Although it is a beautiful day outside here in Seattle, I am glued to my TV, watching C-Span. The twists and turns as the health insurance reform bill wends its way through congress have my stomach in knots.
The prospect of a few zealots, most of whom appear to have a rather limited grasp of what is actually in the Senate bill, causing the most significant legislation we're likely to see for many years to go down in flames is appalling. People are dying for want of health insurance, but apparently the only "lives" worth worrying about are those that are presently contained in their mothers' bodies. Actual living people walking around on this earth don't seem to warrant the same level of concern
Is this bill perfect? It is not. But it's a start, and an important one. For the first time in our country's history, access to health care will be codified as something to which every American citizen is entitled.
I am not poor, nor do I presently lack health insurance. I have paid into our broken healthcare system my entire working life, over 30 years. I have spent months between jobs paying for insanely expensive COBRA coverage just to avoid a break in insurance coverage that would suspend coverage for my preexisting condition. That, for me, would be a disaster. I have Psoriatic Arthritis, a condition similar to Rheumatoid Arthritis, which is treated with the same very expensive biologic drugs.
With these drugs, I am able to function. I won't be running any marathons, but I can walk, button a shirt or cook a meal. Without them, I could do none of those things. Before I started on them, walking even a few feet was absolute agony. Getting out of bed in the morning took me about half an hour. All of the large joints in my body were swollen, red and painful. My knees looked like basketballs. It was, in short, no fun.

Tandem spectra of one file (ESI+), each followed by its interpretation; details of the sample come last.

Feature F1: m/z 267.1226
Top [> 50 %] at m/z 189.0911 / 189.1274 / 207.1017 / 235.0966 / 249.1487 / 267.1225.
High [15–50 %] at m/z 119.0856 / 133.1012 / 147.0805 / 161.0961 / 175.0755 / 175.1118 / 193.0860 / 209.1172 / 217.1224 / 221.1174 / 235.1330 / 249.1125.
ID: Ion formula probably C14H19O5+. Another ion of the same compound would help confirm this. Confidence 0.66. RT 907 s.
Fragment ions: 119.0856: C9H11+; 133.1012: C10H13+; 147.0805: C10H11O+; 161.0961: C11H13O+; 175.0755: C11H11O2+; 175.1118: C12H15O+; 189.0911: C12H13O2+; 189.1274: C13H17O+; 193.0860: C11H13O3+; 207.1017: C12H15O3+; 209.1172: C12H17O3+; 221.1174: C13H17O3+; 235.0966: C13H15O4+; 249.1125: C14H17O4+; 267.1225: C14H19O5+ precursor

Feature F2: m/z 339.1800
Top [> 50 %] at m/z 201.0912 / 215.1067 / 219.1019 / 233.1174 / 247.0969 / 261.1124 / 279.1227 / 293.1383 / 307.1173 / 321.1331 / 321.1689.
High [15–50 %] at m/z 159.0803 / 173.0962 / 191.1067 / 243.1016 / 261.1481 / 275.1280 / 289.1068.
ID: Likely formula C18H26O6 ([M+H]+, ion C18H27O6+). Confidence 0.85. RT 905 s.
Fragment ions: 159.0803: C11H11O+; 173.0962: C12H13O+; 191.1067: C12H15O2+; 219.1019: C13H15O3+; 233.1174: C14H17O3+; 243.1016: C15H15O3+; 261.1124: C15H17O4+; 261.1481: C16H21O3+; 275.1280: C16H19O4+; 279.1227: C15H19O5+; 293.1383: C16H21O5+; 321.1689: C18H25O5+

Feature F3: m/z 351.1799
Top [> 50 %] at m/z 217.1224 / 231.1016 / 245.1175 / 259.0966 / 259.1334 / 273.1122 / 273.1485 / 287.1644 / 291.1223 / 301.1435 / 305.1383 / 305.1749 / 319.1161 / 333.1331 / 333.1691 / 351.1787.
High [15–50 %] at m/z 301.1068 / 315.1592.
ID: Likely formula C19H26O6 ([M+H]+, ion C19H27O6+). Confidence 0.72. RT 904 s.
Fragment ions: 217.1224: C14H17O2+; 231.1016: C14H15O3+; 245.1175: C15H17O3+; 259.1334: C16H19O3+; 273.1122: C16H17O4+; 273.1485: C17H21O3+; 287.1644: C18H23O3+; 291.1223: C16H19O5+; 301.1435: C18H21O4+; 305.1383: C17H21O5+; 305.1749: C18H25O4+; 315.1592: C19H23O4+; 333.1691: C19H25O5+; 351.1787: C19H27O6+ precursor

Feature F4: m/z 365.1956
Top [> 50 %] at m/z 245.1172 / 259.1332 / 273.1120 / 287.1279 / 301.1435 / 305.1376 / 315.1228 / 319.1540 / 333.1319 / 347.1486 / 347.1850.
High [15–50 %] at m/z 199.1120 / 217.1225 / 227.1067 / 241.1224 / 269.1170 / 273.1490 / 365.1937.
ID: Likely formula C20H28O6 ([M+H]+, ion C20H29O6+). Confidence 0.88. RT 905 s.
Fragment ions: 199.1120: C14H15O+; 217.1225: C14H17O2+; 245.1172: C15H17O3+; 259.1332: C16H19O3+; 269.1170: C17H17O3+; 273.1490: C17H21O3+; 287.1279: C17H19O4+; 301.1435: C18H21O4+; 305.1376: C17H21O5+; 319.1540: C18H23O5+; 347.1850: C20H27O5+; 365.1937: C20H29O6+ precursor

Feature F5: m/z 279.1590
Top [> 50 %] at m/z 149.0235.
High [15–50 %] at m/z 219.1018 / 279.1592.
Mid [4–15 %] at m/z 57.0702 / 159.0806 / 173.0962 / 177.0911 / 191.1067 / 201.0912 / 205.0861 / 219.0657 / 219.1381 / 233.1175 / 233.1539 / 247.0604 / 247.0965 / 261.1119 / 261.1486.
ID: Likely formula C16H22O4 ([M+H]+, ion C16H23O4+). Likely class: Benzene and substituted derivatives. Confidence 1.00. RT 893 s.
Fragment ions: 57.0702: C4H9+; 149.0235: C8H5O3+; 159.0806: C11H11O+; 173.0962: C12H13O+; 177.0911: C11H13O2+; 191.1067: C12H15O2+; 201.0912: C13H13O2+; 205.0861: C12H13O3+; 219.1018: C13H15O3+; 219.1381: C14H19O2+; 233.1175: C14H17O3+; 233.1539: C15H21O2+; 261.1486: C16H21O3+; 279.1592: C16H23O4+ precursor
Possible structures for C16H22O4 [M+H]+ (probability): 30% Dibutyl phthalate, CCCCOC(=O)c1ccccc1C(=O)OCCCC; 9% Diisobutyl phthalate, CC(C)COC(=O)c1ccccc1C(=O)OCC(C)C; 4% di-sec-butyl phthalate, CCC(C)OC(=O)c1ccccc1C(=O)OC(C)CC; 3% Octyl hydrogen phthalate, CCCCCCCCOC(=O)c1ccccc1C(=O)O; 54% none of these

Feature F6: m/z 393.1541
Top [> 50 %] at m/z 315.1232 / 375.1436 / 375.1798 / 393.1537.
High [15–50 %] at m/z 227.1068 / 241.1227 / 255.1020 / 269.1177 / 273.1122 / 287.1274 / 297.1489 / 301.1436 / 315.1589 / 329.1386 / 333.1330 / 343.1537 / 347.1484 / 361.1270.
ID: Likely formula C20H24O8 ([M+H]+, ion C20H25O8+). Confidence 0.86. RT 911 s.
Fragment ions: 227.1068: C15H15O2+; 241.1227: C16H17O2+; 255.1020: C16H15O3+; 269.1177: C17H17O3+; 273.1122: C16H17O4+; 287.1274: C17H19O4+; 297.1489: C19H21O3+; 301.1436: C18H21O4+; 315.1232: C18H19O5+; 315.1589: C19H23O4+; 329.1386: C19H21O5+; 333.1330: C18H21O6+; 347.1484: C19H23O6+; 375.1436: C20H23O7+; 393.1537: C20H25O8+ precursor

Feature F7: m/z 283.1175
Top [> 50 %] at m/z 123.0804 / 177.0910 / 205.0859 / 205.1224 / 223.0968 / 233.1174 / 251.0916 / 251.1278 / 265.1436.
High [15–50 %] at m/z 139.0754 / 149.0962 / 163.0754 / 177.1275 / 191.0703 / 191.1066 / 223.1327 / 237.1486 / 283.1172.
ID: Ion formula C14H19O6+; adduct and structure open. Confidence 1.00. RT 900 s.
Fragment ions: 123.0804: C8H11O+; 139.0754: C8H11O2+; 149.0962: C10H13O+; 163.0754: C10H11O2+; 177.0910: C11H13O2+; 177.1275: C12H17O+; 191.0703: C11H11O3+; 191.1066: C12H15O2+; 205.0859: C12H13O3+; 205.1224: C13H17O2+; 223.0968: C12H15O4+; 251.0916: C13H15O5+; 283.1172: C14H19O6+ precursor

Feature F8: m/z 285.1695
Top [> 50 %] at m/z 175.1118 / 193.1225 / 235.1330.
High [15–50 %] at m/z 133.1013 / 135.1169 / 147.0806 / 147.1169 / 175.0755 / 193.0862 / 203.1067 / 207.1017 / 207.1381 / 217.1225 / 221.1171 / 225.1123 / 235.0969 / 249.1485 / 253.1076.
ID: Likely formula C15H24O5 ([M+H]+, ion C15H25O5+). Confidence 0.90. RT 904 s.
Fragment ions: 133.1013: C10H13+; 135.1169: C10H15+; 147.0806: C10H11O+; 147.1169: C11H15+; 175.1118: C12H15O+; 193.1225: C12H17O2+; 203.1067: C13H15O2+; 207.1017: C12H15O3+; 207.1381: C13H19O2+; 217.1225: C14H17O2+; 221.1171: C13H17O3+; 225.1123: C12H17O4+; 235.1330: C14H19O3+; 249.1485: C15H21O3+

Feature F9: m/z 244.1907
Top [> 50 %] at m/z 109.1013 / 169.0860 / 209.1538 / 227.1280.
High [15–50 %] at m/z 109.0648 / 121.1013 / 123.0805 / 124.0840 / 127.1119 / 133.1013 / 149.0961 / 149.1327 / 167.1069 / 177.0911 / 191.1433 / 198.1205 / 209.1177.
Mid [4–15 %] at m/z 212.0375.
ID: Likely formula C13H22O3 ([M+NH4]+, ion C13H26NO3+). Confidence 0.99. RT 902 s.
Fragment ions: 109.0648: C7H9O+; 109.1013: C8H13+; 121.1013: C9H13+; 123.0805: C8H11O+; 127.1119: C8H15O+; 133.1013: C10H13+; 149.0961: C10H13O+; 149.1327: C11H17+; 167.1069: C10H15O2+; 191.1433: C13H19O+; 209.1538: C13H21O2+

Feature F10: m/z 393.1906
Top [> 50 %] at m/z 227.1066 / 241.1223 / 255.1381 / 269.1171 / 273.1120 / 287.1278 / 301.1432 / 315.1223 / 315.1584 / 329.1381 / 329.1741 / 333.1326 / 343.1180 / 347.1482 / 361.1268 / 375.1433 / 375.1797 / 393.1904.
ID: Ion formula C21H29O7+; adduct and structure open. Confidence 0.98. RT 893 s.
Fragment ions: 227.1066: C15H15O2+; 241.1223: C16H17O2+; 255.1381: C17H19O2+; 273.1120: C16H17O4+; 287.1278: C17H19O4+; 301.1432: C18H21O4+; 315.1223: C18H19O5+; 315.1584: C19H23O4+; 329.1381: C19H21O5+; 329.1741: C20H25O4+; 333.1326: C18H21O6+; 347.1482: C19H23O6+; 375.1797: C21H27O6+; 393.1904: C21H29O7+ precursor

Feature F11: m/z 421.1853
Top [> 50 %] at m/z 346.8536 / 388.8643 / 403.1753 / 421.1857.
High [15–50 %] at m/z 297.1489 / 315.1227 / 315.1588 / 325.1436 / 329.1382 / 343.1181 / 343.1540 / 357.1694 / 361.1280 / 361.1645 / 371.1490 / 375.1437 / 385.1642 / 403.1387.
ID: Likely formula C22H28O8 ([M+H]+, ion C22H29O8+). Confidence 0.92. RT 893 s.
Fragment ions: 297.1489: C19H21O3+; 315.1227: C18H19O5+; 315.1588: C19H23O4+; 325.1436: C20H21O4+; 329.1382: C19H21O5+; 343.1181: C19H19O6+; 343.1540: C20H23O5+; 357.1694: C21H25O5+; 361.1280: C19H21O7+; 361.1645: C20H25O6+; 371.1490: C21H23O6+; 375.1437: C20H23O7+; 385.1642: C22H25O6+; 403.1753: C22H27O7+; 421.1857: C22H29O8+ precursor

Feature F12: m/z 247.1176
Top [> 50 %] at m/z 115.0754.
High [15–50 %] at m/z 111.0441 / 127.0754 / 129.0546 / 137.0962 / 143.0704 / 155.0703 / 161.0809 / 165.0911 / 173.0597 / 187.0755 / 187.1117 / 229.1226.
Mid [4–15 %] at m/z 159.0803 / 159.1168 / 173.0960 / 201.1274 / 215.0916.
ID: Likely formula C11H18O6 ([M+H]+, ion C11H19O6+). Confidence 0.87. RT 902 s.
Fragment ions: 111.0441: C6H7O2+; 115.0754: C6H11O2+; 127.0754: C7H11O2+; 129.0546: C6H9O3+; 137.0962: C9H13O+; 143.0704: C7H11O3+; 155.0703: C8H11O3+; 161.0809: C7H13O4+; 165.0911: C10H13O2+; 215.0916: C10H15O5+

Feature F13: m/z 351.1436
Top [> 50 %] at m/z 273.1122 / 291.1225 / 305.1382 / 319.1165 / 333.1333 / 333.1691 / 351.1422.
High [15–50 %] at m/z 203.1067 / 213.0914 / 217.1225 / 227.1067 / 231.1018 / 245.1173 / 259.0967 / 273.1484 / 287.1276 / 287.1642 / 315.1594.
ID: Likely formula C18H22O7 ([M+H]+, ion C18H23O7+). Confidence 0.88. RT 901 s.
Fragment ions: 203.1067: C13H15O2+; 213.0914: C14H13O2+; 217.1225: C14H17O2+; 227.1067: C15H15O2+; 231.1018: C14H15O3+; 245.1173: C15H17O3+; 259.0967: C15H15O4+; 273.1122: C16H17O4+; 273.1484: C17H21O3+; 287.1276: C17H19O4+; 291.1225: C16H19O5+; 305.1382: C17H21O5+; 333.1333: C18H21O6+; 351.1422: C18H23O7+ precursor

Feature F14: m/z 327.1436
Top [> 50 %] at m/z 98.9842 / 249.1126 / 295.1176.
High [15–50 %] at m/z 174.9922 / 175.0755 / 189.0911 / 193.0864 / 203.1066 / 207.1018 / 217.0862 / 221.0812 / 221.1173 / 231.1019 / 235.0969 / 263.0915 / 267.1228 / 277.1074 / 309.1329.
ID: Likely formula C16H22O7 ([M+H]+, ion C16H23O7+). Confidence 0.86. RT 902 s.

The amazing thing is that they don't just control the symptoms of the disease. They actually slow or stop the degeneration in the affected joints. They are as close to a cure for inflammatory arthritis as I imagine we'll get in my lifetime. Unfortunately, they can run upwards of $4000 a month.
This health insurance reform bill will not magically enable everyone who needs them to get them immediately. But it's a start. It's hope. And that's why I'm writing this diary. For all of the people who are suffering like I was, but due to their lack of insurance, are suffering with no hope of getting a treatment that could make their lives livable again. People who are home bound, chair bound, bed bound. I want those people to have a hope, a chance, of having relatively normal, productive lives.
People have asked me why I feel so passionately about this. After all, I have insurance and the means to pay for it. I get the treatment I need. It's because I know that my ability to do those things is due to a simple accident of birth, of having the good fortune to have parents who believed in the value of a good education and saw that I got one. Of having the good fortune to be born into a relatively affluent family. Of being in the right place at the right time. I don't think basing access to health care on accidents like that is a particularly good way to allocate it. We can do better than this bill, and I believe we will. But for now, just pass the damn bill. It's a hell of a lot better than what we have now.